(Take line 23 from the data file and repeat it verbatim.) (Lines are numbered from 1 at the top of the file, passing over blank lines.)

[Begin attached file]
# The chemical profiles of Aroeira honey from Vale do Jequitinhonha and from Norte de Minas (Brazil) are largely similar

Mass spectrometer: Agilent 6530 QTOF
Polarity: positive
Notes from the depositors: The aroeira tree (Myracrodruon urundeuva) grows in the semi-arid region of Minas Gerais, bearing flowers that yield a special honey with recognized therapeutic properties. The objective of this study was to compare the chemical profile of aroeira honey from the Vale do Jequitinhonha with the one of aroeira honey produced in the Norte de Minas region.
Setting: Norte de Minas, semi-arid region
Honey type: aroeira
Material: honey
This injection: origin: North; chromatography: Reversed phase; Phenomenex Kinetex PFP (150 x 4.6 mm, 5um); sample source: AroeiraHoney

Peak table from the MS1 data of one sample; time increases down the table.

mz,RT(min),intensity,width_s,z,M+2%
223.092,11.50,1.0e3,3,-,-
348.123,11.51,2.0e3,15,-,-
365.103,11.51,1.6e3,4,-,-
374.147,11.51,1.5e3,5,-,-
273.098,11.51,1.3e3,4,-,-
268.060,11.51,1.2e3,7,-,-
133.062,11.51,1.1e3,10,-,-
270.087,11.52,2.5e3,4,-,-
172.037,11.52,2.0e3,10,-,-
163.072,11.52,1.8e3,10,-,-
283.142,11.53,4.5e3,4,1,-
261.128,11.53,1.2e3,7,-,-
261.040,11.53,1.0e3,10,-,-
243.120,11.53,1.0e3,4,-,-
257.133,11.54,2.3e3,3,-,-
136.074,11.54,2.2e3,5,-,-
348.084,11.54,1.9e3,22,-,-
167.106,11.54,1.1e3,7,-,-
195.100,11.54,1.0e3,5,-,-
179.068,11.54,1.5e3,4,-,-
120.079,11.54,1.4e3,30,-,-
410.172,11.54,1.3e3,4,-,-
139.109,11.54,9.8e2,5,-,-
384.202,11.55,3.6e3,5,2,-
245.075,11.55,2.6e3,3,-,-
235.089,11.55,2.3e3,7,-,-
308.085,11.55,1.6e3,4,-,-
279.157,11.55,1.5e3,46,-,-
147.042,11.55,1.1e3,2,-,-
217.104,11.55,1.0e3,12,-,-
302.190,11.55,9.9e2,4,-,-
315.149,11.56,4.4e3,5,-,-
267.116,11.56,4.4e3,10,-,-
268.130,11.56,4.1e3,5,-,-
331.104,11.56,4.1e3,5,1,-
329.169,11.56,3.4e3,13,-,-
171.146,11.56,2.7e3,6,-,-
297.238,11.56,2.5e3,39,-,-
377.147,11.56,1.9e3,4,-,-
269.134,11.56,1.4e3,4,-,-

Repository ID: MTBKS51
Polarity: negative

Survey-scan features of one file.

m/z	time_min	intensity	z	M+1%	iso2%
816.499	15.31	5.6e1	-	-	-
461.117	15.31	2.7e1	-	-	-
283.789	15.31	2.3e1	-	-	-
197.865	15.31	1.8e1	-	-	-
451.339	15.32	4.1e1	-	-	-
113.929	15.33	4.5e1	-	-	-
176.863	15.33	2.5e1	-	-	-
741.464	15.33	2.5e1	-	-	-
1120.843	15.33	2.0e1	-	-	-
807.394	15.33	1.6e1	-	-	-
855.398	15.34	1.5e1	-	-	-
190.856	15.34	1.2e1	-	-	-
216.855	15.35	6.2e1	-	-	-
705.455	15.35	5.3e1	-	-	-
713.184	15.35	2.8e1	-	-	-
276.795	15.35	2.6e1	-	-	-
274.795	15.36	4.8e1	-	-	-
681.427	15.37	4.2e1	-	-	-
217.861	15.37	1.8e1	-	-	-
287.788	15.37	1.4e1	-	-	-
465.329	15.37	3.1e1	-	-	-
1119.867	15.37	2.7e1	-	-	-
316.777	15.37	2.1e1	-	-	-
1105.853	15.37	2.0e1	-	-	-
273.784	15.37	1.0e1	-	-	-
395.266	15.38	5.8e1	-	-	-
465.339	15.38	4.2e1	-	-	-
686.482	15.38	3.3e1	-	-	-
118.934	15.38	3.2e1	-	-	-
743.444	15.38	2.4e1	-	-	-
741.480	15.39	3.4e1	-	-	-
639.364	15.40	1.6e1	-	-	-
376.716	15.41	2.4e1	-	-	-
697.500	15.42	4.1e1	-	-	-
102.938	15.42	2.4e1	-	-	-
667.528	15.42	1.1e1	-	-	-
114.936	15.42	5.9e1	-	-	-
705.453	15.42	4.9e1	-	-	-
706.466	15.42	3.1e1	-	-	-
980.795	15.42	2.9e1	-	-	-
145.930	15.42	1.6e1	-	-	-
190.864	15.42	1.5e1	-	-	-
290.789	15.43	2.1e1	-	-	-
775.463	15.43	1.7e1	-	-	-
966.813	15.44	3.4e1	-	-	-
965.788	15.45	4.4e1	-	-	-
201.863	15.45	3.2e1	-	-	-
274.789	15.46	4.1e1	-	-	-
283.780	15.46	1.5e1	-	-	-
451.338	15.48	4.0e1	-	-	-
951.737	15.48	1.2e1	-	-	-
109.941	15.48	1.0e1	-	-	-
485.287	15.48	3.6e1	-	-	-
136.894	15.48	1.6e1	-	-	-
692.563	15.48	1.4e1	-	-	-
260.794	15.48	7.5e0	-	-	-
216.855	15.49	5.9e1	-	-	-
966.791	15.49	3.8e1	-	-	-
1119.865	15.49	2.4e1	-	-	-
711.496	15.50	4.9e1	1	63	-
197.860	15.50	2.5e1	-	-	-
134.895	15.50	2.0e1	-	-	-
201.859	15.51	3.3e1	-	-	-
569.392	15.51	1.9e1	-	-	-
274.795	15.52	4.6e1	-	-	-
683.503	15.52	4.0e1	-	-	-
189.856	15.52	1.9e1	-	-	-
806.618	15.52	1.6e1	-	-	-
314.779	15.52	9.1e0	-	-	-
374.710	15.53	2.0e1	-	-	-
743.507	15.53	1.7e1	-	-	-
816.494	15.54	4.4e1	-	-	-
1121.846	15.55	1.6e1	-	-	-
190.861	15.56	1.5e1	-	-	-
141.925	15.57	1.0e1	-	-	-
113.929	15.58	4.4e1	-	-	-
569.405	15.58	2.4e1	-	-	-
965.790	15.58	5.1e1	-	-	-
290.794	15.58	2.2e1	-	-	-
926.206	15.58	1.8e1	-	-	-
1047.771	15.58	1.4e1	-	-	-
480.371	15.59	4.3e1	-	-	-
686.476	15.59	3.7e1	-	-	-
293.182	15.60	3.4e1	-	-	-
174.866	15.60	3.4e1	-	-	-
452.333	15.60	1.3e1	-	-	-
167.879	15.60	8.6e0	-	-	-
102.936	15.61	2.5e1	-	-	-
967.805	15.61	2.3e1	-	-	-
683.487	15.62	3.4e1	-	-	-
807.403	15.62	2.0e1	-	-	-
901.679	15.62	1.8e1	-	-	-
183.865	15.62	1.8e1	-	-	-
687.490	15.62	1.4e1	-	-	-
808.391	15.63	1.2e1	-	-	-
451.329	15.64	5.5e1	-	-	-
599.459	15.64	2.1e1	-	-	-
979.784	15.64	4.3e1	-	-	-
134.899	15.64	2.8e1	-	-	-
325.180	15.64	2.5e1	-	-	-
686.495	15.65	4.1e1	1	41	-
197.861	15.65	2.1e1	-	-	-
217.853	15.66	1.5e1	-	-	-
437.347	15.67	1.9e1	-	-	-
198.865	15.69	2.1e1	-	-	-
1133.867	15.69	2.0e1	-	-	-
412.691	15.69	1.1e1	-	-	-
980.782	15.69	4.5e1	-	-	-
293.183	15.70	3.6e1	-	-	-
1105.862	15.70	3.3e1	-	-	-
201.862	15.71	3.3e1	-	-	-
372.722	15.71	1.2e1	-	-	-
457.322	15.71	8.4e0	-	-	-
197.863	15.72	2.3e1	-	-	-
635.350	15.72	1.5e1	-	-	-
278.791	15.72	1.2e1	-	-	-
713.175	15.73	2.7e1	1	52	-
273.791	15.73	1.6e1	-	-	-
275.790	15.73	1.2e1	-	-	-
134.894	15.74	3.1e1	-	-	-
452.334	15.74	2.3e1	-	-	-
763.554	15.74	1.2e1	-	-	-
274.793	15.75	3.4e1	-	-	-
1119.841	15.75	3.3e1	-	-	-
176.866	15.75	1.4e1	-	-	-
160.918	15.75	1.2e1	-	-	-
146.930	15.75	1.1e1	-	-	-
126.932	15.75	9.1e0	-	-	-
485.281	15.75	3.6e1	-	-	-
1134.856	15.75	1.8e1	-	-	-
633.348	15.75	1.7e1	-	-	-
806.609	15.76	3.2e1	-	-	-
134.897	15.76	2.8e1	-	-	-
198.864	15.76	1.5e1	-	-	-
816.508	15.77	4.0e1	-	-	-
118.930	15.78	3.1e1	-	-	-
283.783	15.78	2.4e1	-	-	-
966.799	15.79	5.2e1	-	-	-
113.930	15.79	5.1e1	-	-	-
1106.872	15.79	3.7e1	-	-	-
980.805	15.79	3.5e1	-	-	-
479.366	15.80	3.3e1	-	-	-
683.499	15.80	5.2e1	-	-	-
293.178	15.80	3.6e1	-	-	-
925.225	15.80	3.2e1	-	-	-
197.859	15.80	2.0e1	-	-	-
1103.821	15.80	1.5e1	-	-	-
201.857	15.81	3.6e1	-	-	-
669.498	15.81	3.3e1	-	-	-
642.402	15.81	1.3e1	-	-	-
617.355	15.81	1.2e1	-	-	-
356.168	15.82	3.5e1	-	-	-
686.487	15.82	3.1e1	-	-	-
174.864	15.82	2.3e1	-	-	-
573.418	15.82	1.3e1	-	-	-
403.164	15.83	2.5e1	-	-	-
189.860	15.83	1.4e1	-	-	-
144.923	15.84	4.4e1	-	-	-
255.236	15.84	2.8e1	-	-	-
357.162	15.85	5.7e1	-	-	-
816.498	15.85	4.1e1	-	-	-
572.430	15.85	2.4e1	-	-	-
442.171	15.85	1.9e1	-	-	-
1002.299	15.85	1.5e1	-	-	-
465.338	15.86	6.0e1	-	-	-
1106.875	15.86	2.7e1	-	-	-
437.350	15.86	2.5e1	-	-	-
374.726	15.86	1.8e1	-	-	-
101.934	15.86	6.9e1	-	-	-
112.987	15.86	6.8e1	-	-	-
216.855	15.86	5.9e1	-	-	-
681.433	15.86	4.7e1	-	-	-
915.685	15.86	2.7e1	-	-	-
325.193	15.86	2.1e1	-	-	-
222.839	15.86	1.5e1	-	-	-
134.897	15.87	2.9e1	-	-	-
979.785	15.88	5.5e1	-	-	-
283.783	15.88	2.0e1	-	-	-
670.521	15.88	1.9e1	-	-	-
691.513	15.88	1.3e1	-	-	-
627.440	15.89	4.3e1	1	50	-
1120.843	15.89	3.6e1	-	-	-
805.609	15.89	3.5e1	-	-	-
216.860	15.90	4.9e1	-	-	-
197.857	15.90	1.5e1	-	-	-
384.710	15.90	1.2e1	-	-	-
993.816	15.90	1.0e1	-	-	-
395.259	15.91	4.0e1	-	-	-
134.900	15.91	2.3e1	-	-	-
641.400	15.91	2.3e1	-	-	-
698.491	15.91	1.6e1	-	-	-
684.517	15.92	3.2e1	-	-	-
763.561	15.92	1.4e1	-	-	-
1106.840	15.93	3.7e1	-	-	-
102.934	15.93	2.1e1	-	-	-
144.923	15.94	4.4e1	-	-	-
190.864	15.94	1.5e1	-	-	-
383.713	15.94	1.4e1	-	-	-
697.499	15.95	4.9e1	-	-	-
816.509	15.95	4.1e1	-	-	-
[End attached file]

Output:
261.040,11.53,1.0e3,10,-,-